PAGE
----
I feel very blessed to be able to "straddle the fence" so to speak. I went to college, got a degree and was working in my field when i had Jack. I work as a television producer for CBN and love what i do. I was doing what i always wanted to do "when i grew up". My company is amazing and let me work from home and allowed me to bring Jack in to the office when i needed to be there till he was 8 months old. At that point, I found an amazing lady to watch him two afternoons a week. I cut my full time job to part time hours and work 8 hrs in an office and 12-16+ hrs at home. Television is NOT the industry to cut hours. It can be very very bad for your career. I got a lot of negative feed back for staying home with Jack, though 99% of that feedback were single or childrenless people. A mother has never said a word to me about cutting hours and chosing Jack over expanding my career. It is a sacrifice and one that will be needing further consideration come baby #2.
I worked on an international show that reached millions of people for the Lord and took that very seriously. However, staying home with Jack and cutting my hours and influence is equally important to me. Do i miss the travel and production side of my job. Yes. Would I do it differently? No. If I was not able to work part time from home and was forced to make the all or nothing decision, I would stay home.
Ashley, what will you do when you are finished with school?

Akiyo said...

Its a really interesting quote. But I have to ask myself as well as you all ... Why does it matter so much to us what "much of the world" thinks? I have found that working moms are super sensitive to any perceived criticism about their choice (or lack thereof) as well. Its like we can't help it, we're women and we have to feel inferior about something. If there's nothing, we will make something up just so that we feel inferior. We're too fat. We're too skinny. We're too busy. We're not busy enough. Whatever. Lets just resolve to do what we've been called to do and be happy with ourselves and with our sisters. I don't think I'm better than women who work outside the home. I don't think my job is more important. (OK, maybe I do, but I don't think that working moms can't do their mothering just as well or better than I could.) I'm really blessed to be able to stay home. I don't know if that makes me superior or inferior in other people's eyes. I just know it doesn't really matter.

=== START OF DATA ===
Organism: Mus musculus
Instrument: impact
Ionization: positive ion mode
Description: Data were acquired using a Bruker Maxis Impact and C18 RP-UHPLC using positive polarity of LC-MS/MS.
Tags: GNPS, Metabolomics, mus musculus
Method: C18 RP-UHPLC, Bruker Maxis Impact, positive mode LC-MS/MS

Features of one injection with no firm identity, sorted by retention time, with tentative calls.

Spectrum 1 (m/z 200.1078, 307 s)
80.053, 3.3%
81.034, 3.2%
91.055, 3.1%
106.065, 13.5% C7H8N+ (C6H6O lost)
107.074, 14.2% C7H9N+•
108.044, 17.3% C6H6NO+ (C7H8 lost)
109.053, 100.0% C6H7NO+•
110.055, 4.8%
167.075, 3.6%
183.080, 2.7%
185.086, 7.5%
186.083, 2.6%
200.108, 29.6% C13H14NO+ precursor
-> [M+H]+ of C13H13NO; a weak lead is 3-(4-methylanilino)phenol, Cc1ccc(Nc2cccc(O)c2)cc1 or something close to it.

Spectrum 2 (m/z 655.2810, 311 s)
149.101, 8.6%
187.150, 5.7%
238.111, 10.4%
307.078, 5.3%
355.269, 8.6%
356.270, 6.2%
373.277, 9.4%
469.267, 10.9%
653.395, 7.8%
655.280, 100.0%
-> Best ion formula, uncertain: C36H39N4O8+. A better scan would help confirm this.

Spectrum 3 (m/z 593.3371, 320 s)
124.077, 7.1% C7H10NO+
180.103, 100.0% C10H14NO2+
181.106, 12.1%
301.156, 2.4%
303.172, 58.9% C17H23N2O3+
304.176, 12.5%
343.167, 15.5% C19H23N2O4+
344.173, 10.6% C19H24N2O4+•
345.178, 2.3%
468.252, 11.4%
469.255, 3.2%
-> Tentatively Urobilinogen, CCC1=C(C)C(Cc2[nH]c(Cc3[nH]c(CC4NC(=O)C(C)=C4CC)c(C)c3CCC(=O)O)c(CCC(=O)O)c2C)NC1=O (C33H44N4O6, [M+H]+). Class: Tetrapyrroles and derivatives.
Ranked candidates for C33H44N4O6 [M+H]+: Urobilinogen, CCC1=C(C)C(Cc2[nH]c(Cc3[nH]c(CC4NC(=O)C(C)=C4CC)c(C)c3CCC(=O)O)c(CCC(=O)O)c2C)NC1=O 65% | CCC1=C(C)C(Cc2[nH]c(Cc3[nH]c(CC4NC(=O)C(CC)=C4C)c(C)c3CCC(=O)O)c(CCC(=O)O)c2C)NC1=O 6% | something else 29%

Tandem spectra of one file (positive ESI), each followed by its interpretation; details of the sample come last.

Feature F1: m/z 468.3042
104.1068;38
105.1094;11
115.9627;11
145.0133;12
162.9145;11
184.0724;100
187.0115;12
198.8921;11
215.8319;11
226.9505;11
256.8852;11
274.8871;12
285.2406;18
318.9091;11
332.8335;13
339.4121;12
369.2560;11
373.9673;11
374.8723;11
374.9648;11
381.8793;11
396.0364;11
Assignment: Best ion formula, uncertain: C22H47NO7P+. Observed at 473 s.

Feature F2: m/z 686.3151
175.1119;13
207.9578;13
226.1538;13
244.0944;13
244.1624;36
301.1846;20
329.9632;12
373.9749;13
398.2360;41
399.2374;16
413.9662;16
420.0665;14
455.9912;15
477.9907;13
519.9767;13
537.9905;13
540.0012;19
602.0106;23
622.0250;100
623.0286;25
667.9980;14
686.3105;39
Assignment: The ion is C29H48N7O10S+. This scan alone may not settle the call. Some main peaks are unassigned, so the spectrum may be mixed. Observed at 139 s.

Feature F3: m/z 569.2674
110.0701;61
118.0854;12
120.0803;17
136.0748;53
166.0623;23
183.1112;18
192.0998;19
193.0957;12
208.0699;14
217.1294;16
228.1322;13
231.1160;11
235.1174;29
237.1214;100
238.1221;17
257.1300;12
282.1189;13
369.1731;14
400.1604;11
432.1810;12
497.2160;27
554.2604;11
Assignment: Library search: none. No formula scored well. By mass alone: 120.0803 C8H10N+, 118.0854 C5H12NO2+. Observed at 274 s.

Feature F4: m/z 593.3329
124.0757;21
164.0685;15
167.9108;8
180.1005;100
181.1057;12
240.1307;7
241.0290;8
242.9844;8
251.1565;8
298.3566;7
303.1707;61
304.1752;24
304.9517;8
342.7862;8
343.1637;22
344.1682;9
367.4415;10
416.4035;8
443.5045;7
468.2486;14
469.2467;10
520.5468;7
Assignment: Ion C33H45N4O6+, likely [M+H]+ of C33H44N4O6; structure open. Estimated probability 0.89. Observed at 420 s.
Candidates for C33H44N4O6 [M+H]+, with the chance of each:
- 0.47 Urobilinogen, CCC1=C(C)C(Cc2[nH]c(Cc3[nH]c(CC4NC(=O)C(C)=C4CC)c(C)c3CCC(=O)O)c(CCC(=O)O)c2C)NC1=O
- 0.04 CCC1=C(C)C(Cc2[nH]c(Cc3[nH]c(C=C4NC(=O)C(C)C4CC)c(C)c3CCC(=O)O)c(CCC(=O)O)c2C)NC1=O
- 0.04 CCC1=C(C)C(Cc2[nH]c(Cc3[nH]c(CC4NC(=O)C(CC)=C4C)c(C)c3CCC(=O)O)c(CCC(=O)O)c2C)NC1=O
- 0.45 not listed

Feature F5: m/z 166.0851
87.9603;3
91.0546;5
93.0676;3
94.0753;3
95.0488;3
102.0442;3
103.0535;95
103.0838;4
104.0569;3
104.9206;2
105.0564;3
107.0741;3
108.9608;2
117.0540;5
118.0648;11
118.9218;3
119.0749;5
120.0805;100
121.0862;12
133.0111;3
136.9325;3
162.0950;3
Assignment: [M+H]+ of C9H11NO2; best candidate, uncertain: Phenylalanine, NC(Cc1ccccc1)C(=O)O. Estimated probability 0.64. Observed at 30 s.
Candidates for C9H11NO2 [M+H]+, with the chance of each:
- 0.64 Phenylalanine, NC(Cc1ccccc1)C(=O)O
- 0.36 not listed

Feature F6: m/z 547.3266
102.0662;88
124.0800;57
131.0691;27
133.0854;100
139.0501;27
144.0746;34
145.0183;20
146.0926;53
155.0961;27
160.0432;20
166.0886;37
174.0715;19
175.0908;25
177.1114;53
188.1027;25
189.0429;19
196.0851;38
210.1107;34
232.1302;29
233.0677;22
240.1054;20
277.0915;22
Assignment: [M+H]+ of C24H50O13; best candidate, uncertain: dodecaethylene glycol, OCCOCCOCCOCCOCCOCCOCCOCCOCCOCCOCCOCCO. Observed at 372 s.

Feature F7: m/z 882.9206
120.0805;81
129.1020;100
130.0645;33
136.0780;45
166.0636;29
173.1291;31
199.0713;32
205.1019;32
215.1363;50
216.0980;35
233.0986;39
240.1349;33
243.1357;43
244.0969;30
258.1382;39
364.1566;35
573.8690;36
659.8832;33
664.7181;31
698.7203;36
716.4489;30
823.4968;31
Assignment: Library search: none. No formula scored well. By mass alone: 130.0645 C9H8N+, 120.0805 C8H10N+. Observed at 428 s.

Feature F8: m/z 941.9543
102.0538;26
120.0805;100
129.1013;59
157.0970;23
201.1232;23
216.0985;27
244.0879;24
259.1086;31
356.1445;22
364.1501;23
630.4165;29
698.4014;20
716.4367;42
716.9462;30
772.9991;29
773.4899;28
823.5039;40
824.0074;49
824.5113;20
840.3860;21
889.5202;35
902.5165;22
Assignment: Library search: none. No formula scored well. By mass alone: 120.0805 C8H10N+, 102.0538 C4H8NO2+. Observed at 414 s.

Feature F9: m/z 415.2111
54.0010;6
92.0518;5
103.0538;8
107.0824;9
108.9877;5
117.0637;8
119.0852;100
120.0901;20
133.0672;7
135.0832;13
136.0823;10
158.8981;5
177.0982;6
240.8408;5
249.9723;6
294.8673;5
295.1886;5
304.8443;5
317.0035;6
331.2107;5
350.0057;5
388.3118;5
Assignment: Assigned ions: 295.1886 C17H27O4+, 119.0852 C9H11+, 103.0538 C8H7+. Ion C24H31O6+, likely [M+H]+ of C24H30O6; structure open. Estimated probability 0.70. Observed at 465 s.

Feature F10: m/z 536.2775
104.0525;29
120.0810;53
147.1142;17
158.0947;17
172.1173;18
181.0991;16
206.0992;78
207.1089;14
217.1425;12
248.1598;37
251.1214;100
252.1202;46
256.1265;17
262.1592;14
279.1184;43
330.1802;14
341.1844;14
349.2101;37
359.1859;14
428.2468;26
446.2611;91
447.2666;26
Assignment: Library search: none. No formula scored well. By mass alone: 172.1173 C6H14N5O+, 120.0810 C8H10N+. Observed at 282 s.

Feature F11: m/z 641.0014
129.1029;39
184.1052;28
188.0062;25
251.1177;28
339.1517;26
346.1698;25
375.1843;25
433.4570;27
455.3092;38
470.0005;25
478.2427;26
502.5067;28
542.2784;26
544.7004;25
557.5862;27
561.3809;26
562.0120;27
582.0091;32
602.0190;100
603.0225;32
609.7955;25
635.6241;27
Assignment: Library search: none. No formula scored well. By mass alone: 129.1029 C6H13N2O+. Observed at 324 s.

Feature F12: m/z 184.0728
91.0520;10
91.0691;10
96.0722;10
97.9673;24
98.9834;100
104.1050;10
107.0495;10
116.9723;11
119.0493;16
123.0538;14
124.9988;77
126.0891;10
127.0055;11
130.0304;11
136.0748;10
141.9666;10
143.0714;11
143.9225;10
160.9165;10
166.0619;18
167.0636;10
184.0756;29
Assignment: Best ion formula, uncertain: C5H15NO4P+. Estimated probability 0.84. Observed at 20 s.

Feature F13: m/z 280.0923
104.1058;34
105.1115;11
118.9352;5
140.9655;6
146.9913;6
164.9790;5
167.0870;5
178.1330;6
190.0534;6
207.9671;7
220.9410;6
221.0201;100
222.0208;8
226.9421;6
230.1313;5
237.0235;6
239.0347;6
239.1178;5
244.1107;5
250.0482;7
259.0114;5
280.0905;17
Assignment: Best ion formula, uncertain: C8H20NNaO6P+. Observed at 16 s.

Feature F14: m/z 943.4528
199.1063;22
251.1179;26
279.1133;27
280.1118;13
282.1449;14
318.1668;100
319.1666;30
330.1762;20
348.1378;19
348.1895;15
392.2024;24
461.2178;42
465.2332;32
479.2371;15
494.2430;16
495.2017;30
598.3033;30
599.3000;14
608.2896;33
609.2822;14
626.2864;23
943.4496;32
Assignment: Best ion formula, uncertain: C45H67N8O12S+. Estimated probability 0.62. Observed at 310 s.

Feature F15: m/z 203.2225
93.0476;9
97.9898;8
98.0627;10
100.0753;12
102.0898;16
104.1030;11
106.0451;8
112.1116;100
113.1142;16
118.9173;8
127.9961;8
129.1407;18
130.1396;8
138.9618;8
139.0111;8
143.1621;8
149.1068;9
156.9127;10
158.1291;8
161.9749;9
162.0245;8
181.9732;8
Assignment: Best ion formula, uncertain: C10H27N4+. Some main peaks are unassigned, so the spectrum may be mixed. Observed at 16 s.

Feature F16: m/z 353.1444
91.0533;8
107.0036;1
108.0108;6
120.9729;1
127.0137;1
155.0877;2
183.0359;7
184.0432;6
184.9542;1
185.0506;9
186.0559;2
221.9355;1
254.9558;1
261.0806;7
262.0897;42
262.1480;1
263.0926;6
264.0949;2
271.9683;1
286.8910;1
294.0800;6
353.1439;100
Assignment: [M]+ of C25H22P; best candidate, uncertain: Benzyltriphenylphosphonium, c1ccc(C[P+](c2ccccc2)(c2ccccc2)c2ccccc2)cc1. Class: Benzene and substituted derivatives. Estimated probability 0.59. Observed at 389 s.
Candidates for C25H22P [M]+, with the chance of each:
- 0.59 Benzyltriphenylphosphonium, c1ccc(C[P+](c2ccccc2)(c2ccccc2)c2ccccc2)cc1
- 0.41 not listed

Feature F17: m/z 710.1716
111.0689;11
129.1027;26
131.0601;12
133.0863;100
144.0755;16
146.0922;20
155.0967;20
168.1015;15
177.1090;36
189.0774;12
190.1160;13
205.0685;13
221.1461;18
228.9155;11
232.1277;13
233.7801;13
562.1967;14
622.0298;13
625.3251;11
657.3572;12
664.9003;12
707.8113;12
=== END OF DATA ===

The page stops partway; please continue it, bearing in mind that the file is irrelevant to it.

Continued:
Burkinator said...

I'm not any kind of mother yet, but I think it's true that people can feel guilty for just about any reason.

It would be so much better if I could spend less time worrying about the world's opinion of me at any life stage or judging other people's choices. In the end, God's opinion is the only one that matters ... and still, I use all the wrong measuring sticks to sum up my worth.

Lyndee said...

If you believe what you are doing is worthwhile, that your children are worth an investment in time and money and your have found the favor of God in doing it what can the world say to make you feel you are worth less?
I work with foster kids on a part time basis and I see what the other end of the spectrum is like. I also understand there are those who believe paying others to care for their children while they continue to work is a valid choice with no reproach. I also know that some parents work opposite shifts to raise their kids and still earn what they need to live.
I know what my choices were and why I made them and how it turned out. I am satisfied.

Anonymous said...

Many good thoughts. I pray each Christian mama will seek God's grace and guidance, not only to raise her kids (obviously) but also in respect to her fellow mamas. Let's be far away from judging each other's choices. Let's assume everyone is doing the best she can with what her situation has allowed. Let's come alongside each other and offer support, not criticism for someone's choices which might be different than ours.

I love love love being a SAHM. I do not feel any judgment from society about it. I think people perceive judgment, then get defensive, as a result of their own inner twinges of guilt. I have never felt guilty for not "contributing" more. Perhaps that's why it means nothing to me when I hear things about SAHMs being "less than" - and why I kind of disagree with Ms. Patterson's quote.